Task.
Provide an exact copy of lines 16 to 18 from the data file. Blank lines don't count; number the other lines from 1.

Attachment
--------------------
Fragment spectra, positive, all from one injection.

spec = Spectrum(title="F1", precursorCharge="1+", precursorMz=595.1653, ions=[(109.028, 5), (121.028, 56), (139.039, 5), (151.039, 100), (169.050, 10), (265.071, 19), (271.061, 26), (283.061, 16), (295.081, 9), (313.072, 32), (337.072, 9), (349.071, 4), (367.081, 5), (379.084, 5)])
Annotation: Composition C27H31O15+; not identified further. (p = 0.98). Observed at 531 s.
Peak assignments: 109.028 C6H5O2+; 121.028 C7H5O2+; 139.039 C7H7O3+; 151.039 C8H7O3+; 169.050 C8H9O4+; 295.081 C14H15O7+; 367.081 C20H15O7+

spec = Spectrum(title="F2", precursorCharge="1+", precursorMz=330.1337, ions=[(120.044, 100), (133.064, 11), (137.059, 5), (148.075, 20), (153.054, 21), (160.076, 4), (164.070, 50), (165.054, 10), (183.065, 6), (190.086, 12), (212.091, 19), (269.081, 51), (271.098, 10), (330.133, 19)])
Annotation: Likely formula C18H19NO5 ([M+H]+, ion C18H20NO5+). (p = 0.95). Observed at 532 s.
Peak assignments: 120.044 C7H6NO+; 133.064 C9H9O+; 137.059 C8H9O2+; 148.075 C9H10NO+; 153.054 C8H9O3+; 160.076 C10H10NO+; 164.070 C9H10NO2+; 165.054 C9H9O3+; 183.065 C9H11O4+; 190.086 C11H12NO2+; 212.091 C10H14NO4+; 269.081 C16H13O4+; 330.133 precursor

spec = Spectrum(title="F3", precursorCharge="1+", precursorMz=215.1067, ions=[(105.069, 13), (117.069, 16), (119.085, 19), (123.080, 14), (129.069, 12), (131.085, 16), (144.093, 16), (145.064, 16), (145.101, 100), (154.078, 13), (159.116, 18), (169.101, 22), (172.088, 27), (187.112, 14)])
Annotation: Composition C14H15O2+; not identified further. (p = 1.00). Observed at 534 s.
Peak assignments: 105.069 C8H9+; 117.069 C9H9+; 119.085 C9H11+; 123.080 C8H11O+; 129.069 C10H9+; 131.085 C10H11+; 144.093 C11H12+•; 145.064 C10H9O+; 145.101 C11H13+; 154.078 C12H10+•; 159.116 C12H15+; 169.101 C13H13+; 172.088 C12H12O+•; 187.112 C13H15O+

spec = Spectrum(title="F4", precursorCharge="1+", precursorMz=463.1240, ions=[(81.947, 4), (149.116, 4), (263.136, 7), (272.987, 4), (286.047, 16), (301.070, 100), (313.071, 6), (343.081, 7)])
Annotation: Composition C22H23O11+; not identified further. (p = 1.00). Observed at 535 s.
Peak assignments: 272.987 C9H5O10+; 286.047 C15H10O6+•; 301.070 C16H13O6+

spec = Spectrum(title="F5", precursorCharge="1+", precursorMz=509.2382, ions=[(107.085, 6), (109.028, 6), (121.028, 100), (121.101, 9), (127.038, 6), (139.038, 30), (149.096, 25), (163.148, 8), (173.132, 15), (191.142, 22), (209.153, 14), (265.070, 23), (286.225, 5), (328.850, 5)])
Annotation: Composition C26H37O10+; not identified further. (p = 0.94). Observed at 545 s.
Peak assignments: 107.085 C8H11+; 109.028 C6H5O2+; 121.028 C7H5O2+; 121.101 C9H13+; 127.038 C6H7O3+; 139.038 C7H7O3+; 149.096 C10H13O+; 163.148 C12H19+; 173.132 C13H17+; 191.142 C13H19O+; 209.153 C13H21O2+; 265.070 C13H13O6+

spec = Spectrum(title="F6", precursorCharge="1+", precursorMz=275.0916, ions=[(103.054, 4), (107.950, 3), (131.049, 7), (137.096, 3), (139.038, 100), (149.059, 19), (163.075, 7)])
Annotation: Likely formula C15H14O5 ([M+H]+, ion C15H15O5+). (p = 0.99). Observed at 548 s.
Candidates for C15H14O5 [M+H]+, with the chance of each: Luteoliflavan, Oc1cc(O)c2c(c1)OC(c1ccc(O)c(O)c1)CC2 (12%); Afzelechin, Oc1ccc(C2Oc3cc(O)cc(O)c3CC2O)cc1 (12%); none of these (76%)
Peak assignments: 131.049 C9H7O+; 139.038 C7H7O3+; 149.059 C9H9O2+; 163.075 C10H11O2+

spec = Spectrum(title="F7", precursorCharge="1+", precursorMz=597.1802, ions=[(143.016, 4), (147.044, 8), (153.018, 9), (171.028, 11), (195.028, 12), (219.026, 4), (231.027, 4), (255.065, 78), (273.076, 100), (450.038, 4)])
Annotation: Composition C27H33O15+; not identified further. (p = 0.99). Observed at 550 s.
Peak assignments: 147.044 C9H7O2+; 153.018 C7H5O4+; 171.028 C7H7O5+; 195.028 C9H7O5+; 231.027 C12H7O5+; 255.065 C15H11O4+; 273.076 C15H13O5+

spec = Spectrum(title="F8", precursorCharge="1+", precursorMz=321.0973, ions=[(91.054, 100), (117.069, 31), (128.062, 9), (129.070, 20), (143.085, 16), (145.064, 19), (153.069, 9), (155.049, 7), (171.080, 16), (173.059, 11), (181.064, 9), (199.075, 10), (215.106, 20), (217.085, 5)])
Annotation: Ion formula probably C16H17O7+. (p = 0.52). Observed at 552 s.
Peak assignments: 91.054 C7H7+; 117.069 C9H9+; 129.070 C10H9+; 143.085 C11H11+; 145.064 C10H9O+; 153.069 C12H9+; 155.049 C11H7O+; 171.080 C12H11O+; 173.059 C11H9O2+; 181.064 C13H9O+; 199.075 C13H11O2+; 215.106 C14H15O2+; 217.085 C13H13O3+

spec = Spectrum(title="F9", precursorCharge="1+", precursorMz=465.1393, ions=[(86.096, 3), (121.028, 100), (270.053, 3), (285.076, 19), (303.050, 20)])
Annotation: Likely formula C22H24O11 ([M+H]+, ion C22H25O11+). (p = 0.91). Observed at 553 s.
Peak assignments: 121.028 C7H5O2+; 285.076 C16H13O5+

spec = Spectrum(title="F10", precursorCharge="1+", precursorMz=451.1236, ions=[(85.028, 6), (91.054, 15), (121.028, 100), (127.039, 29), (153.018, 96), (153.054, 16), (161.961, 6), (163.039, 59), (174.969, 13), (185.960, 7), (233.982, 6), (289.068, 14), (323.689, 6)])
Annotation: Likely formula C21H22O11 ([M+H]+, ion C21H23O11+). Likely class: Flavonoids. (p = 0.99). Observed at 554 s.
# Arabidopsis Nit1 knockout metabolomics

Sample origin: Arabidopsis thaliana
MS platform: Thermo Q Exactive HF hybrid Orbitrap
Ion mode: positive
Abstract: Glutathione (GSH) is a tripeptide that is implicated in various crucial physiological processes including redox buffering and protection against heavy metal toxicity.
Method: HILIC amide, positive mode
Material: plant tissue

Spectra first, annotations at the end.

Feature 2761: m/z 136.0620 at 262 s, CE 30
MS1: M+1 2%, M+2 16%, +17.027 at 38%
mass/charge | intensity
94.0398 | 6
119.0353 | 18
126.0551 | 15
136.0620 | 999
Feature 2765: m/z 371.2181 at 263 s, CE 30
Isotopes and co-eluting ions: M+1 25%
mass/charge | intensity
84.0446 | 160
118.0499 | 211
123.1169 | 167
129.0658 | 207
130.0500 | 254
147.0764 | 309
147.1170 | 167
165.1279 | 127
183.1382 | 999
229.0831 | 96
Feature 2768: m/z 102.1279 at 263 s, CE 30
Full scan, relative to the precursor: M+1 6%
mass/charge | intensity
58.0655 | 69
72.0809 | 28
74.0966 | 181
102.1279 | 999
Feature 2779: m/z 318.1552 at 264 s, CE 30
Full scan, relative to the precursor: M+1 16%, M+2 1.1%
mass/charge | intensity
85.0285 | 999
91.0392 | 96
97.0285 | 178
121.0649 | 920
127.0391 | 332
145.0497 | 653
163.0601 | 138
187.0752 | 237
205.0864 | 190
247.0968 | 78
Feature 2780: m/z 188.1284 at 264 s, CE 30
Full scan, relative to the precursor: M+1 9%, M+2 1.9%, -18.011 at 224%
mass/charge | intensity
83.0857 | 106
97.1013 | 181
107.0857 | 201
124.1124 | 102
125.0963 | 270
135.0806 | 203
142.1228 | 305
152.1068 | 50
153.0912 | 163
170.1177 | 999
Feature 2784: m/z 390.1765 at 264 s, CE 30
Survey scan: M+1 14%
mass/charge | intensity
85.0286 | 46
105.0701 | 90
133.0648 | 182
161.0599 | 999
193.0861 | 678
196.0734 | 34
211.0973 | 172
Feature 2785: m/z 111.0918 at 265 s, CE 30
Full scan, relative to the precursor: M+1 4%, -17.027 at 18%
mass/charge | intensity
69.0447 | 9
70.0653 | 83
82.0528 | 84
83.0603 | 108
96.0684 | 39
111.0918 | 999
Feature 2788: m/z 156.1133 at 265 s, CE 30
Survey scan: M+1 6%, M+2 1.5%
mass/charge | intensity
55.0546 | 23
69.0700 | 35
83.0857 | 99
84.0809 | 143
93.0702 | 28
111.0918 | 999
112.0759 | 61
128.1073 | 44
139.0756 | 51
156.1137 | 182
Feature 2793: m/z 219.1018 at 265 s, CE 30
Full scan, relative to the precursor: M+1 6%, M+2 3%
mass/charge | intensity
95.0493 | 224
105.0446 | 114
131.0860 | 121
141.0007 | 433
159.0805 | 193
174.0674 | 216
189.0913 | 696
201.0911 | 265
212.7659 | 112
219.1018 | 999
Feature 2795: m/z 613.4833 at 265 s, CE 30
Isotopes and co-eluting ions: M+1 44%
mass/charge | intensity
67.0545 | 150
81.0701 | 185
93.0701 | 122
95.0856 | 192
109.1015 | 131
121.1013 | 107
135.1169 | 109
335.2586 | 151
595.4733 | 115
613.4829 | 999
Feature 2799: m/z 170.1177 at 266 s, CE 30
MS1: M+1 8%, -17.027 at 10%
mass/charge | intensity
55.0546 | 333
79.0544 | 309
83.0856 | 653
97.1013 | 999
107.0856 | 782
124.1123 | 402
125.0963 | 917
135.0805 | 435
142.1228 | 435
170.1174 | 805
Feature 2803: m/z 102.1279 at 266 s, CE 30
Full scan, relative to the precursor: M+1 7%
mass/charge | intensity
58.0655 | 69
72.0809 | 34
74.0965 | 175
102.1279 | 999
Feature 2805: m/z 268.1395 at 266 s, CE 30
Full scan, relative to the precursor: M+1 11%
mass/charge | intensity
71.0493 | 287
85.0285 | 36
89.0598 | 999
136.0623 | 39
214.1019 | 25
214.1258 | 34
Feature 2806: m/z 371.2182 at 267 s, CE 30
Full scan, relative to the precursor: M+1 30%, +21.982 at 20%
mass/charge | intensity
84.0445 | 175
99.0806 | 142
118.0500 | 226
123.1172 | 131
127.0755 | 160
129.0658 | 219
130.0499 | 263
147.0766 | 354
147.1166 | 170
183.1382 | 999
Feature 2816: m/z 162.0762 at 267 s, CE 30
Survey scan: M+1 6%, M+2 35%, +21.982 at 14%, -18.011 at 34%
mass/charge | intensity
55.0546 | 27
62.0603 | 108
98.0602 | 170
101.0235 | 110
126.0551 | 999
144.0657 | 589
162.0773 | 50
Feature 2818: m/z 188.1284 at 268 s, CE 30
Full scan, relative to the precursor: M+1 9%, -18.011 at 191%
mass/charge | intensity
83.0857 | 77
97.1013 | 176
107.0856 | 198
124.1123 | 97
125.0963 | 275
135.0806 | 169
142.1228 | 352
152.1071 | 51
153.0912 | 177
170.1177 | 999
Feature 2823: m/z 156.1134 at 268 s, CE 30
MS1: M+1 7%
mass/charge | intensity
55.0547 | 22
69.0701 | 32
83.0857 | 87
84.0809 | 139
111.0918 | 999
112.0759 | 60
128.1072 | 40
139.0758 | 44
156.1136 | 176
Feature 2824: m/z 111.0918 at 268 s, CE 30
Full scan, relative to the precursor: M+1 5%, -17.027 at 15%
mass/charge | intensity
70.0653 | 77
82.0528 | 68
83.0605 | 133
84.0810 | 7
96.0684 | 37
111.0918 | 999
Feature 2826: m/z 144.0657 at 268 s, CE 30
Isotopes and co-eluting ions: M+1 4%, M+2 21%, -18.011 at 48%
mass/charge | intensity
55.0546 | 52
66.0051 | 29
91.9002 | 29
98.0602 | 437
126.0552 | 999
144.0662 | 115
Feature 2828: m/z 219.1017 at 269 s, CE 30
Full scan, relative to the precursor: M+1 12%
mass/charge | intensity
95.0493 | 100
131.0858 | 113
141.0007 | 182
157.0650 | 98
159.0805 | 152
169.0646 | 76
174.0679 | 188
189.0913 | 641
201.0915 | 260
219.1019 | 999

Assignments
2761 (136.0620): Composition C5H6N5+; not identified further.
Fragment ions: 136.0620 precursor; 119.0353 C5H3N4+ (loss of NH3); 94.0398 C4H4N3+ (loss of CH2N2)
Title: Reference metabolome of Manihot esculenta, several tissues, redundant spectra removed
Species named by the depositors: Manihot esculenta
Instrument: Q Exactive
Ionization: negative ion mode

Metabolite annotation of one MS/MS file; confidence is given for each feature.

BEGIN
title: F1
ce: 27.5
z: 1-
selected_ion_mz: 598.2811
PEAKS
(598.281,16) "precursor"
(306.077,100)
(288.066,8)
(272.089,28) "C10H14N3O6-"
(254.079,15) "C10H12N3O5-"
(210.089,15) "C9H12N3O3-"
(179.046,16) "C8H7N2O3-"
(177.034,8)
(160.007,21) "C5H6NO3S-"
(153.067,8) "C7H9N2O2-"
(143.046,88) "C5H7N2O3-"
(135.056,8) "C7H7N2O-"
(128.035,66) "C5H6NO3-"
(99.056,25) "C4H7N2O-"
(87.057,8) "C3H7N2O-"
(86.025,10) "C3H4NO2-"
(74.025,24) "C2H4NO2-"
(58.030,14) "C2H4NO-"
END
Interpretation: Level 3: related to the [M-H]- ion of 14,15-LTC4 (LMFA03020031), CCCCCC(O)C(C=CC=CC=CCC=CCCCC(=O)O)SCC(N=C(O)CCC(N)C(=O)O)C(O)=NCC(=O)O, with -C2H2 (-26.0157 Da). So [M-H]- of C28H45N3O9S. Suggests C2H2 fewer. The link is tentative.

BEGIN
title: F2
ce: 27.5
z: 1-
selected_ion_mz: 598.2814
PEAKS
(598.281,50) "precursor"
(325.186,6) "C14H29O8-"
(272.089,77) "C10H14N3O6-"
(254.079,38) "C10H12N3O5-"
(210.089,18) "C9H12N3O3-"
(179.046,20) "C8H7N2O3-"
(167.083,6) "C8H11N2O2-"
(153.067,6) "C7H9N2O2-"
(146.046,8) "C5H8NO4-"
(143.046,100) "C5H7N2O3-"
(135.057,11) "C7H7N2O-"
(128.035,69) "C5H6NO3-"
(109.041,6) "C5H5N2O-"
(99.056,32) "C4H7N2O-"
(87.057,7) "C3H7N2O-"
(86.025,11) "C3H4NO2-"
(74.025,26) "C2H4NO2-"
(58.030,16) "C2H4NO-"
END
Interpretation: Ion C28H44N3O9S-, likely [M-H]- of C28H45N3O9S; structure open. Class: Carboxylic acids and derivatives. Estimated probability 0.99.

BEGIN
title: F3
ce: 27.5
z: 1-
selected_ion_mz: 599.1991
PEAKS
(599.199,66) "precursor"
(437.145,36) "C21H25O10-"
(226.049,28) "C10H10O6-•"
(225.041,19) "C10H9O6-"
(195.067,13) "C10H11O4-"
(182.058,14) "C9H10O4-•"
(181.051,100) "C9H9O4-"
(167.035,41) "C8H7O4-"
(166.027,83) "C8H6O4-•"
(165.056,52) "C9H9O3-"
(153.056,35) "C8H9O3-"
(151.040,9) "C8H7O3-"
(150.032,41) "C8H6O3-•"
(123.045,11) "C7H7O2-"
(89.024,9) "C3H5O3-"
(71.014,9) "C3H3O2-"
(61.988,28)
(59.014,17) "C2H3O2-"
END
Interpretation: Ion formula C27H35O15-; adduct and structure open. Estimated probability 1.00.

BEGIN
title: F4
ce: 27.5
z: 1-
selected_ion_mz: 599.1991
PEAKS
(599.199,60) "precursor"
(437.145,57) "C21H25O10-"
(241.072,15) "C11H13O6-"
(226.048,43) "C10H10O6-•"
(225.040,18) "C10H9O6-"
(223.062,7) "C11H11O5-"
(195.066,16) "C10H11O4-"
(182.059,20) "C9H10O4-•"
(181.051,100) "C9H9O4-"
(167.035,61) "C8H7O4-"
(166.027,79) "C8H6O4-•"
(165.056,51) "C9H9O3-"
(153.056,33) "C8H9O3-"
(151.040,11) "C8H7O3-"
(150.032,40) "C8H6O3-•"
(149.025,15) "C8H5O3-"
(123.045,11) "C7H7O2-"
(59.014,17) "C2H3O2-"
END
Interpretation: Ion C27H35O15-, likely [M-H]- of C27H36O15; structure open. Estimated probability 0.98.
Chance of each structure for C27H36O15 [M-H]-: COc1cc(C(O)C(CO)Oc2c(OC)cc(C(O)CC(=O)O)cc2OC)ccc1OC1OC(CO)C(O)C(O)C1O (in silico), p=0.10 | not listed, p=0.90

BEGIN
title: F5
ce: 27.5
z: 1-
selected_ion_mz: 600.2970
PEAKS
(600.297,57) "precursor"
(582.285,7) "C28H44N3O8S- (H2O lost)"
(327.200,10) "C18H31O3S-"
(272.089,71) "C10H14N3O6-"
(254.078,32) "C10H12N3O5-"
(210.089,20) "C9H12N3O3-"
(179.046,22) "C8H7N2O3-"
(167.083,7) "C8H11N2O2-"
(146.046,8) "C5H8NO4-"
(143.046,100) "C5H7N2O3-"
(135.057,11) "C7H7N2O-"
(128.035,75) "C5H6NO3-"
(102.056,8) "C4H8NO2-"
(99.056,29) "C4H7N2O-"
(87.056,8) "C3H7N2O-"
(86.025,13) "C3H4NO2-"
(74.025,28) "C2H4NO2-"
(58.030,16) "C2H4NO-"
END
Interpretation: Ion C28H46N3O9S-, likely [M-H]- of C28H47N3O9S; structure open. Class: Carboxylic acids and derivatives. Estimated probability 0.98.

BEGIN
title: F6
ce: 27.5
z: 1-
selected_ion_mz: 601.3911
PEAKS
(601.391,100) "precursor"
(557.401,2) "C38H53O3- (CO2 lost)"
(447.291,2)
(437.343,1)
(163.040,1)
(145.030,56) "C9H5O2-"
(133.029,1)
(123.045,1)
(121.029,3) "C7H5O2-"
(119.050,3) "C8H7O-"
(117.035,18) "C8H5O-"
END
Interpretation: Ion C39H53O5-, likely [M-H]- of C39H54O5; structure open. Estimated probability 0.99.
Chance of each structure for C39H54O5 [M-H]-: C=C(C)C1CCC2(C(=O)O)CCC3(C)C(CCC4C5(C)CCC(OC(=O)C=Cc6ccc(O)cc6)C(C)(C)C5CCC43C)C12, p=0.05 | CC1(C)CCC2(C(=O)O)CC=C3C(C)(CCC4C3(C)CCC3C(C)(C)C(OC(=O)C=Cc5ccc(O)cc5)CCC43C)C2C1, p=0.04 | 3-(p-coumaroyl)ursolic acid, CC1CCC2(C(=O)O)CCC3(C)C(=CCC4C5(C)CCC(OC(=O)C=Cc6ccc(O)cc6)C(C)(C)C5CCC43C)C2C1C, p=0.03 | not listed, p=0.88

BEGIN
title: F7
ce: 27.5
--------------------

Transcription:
Peak assignments: 107.085 C8H11+; 109.028 C6H5O2+; 121.028 C7H5O2+; 121.101 C9H13+; 127.038 C6H7O3+; 139.038 C7H7O3+; 149.096 C10H13O+; 163.148 C12H19+; 173.132 C13H17+; 191.142 C13H19O+; 209.153 C13H21O2+; 265.070 C13H13O6+

spec = Spectrum(title="F6", precursorCharge="1+", precursorMz=275.0916, ions=[(103.054, 4), (107.950, 3), (131.049, 7), (137.096, 3), (139.038, 100), (149.059, 19), (163.075, 7)])
Annotation: Likely formula C15H14O5 ([M+H]+, ion C15H15O5+). (p = 0.99). Observed at 548 s.